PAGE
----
Open up one of the links and put in your keys for a keychain or hook the other link around your wrist and tighten for a somewhat loose( yet secure) an...
I had found that when transporting my kayaks and towing objects with my kayak I always had a lack of usable line or links to secure my kayak to objects. I thought there are plenty of paracord keychains and braclets, what if I made a dual design that could be used as a utility and in a survival situation. It also needs to have a decent amount of cord, in a small size keychain/bracelet and be easy to retie after it was in use, so I created this...
2. Scissors (I find stainless steel ones like those pictures work great when citing paracord)
3. Paracord about 10 feet
4. 2 Quick links (1/8" were the smallest I could find, came in a pack of 3 for $3 from a home improvement store, hold 220 lbs) you could use other sized links as well.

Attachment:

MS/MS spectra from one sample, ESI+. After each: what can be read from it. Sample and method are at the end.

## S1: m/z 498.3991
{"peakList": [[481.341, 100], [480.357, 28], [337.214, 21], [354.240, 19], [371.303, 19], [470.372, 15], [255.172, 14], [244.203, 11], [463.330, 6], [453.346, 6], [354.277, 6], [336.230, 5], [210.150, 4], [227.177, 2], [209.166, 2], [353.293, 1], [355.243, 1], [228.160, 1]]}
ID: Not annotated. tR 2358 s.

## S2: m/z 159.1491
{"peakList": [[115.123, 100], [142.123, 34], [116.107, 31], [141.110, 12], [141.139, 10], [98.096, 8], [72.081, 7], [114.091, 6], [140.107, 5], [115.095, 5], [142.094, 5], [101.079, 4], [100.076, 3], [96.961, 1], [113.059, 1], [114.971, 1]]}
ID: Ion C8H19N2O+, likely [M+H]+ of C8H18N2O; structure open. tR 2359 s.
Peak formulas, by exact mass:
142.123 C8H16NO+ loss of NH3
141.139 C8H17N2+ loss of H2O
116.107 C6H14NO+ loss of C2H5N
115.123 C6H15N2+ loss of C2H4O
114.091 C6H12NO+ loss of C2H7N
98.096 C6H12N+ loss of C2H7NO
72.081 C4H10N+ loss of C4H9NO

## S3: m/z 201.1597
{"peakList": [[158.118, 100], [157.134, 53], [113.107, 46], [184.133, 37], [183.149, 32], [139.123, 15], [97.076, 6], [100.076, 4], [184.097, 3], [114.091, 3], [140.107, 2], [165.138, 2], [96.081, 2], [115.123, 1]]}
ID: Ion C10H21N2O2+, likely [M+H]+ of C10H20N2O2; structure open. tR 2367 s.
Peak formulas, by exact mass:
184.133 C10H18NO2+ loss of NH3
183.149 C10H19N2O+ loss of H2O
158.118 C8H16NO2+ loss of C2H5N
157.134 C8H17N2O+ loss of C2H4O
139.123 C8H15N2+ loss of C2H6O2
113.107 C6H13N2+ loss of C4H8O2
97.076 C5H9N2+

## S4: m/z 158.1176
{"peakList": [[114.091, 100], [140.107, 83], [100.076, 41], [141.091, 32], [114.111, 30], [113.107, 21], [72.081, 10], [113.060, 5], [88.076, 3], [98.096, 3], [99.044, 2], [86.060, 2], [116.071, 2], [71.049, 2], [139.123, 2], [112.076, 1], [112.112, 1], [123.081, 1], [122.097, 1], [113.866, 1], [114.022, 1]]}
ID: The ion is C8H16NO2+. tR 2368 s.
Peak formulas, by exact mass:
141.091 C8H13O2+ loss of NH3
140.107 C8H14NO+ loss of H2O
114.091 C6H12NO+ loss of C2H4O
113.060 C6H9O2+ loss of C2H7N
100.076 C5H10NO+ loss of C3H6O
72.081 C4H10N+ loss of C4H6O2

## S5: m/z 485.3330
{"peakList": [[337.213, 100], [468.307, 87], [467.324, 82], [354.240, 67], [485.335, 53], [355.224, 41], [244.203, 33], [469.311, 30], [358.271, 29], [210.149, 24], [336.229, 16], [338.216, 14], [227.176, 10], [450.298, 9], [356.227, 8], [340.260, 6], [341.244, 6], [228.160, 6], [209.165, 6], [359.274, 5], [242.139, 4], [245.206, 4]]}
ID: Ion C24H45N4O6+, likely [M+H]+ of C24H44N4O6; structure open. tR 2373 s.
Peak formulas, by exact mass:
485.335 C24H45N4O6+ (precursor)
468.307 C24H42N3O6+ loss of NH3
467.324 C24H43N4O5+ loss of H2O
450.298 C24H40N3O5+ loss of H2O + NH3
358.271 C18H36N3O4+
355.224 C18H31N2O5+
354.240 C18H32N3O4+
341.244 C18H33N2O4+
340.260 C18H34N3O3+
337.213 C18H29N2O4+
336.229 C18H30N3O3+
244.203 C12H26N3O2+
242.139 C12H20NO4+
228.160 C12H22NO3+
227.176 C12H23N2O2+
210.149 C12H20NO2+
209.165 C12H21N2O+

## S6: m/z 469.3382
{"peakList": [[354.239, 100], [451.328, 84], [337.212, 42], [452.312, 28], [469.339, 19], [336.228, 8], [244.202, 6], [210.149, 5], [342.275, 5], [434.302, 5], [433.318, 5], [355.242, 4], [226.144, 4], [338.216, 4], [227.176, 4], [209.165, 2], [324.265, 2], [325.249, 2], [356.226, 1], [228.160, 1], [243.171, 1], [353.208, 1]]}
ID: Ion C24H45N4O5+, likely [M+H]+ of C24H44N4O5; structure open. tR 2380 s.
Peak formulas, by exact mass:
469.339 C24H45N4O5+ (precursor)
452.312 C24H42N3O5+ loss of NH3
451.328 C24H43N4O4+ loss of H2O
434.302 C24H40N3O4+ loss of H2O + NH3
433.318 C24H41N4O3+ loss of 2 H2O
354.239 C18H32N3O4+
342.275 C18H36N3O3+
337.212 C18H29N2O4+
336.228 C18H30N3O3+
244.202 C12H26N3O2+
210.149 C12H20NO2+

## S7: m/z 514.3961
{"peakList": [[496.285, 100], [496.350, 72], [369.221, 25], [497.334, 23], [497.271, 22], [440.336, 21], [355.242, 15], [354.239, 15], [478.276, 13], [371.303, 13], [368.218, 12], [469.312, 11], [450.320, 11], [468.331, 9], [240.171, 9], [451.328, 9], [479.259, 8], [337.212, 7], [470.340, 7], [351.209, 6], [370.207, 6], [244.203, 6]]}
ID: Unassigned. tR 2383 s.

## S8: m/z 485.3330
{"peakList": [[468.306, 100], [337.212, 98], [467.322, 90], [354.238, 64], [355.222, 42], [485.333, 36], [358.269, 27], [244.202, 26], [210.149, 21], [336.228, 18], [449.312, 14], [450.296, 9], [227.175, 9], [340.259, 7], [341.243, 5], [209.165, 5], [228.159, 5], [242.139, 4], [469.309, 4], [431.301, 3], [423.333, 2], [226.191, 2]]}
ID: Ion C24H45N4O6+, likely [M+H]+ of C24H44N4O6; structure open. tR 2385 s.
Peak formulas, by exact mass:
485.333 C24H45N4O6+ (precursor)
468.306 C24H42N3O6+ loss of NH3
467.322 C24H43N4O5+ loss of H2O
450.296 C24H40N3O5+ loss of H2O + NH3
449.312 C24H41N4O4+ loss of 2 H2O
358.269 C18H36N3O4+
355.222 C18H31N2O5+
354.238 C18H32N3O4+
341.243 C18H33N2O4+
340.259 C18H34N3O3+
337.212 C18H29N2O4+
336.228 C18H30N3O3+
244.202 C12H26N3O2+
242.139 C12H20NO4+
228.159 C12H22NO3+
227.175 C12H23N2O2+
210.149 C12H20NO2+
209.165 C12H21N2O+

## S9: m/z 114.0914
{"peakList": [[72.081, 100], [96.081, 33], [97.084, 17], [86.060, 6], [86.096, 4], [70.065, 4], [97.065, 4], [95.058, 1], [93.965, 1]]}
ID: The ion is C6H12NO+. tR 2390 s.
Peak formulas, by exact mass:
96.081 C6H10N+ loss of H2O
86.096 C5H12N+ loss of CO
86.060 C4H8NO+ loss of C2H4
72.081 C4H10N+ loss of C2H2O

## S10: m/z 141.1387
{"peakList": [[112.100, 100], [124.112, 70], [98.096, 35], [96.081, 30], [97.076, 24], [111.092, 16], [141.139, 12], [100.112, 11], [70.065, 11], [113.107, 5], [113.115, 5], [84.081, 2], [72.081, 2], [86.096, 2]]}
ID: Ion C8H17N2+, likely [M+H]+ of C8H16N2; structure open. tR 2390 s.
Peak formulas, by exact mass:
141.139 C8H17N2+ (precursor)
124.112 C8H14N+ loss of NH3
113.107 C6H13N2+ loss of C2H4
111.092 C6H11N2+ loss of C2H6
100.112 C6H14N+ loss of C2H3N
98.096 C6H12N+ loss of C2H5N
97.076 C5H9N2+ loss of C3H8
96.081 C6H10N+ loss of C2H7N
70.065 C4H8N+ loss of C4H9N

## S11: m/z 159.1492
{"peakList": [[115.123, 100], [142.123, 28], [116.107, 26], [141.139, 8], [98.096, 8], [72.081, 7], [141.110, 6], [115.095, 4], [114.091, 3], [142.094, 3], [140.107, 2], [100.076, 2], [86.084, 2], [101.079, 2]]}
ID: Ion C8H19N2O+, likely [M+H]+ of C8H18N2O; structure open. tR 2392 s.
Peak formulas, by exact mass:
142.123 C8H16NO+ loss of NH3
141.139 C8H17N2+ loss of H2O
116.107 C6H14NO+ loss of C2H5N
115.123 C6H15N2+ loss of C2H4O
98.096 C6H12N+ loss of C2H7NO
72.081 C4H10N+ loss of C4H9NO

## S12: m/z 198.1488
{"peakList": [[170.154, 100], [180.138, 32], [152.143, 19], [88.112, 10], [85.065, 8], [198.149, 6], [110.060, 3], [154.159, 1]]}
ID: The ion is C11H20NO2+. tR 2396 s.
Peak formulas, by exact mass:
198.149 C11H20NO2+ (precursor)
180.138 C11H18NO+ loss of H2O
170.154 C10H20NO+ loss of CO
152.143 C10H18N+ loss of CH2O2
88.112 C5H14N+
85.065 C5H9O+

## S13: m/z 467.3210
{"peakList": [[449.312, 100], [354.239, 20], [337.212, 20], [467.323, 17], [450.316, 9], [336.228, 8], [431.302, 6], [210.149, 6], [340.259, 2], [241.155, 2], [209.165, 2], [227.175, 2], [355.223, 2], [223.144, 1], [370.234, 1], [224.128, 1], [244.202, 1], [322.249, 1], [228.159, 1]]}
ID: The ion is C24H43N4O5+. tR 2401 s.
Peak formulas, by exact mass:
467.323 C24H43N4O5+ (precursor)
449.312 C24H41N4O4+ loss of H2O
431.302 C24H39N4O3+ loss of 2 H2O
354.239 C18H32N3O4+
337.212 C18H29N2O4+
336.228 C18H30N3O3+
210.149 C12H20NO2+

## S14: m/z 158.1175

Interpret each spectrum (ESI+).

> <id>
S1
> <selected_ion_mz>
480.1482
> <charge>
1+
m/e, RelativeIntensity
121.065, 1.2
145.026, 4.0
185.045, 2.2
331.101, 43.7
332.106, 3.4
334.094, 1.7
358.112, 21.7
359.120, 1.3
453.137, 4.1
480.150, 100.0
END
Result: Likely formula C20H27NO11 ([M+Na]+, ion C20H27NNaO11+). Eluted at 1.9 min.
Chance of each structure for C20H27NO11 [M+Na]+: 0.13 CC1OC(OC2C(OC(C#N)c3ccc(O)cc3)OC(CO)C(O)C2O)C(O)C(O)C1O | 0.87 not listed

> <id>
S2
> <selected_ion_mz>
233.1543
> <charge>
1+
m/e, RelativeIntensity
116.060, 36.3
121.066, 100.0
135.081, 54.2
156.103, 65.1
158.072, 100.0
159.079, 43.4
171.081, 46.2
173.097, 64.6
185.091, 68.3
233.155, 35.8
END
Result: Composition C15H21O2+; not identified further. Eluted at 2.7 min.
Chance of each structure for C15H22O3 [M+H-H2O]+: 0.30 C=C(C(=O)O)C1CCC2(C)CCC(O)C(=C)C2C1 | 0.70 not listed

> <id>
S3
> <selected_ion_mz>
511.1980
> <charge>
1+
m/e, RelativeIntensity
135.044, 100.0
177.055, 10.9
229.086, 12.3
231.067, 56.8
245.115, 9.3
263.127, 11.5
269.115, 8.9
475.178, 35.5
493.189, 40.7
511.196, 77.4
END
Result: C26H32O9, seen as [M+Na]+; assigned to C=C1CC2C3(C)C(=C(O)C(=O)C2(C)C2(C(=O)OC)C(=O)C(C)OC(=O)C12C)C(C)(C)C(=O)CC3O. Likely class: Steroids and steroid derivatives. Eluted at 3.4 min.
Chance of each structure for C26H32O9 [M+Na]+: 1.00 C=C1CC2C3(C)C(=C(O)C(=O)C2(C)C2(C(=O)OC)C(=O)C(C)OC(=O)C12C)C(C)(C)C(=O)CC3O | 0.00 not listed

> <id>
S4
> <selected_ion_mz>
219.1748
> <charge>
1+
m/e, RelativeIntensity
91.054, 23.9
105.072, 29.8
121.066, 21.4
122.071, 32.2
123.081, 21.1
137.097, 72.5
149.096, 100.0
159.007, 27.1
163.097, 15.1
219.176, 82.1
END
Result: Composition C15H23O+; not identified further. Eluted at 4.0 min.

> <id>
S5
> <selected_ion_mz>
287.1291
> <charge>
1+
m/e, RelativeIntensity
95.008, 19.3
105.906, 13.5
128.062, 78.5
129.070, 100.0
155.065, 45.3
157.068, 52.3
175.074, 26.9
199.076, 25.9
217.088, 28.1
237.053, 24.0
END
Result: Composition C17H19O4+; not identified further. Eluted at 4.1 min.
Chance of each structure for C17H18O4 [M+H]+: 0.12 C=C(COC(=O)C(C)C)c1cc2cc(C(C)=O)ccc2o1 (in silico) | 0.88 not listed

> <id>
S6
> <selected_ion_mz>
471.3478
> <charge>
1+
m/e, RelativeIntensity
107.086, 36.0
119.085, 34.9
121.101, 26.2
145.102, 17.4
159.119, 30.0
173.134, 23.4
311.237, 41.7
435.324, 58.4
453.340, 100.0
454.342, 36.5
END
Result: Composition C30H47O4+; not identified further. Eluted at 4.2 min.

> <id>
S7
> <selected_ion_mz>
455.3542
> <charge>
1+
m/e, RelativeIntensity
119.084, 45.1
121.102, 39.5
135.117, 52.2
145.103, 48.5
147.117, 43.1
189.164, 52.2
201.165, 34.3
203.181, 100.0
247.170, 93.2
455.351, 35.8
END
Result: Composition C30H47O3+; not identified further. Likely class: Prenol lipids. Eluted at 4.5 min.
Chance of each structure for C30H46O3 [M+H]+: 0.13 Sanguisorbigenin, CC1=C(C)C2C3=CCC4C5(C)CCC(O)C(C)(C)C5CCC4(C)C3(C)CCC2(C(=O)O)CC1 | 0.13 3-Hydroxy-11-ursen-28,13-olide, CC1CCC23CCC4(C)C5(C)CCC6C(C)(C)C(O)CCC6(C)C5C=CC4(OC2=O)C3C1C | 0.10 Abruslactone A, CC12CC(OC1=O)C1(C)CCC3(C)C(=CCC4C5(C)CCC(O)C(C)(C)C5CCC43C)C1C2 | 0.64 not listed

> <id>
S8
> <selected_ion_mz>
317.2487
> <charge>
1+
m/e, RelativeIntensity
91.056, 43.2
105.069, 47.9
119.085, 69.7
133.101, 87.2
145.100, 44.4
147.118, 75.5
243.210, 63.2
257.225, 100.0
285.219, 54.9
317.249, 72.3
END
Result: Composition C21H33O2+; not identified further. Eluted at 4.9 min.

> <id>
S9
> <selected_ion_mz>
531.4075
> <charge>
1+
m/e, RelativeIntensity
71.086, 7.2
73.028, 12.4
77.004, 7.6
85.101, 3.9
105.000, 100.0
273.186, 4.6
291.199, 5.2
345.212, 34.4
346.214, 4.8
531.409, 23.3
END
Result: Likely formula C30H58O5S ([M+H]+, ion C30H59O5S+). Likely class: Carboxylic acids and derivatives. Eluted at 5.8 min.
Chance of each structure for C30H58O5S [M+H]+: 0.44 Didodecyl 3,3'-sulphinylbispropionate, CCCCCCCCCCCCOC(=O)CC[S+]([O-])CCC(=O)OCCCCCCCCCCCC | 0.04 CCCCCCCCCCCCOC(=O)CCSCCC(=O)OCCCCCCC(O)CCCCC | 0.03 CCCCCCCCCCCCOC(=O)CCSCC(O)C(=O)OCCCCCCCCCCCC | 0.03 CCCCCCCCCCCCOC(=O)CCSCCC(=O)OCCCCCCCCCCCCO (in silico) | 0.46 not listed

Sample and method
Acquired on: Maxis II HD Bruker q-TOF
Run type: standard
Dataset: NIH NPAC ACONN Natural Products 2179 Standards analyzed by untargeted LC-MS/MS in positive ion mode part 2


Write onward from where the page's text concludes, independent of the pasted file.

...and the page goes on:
6. Keys (if you want primarily for keychain)
Step 2: Securing
First secure the paracord through the quick link by taking the 2 ends, folding them together, then putting the ends through the link, pull the looped side through, pull tight.
Step 3: Begin Tying
Measure down 5 inches down from the bottom of the quick link. Each foot of paracord will be one inch of bracelet until the bracelet is 5 inches long then you double the bracelet. <--for adjustable sized bracelet/keychain.
Make a loop at the 5 inch mark then fold the other length of cord over the long piece of cord so that the cord from both loop goes into the other loop. Tighten
Step 4: Here We Go Again
Repeat the previous step by tying the same knot and tightening as you get closer to the quick link. Make sure to alternate sides you start the loop on underneath. ( it takes some trial and error at first but eventually you get into the rhythm. Every so often pull on the knots up toward the quick link so that it's loose, moves very freely, and you can see gaps as shown in the picture. This may take a few minutes.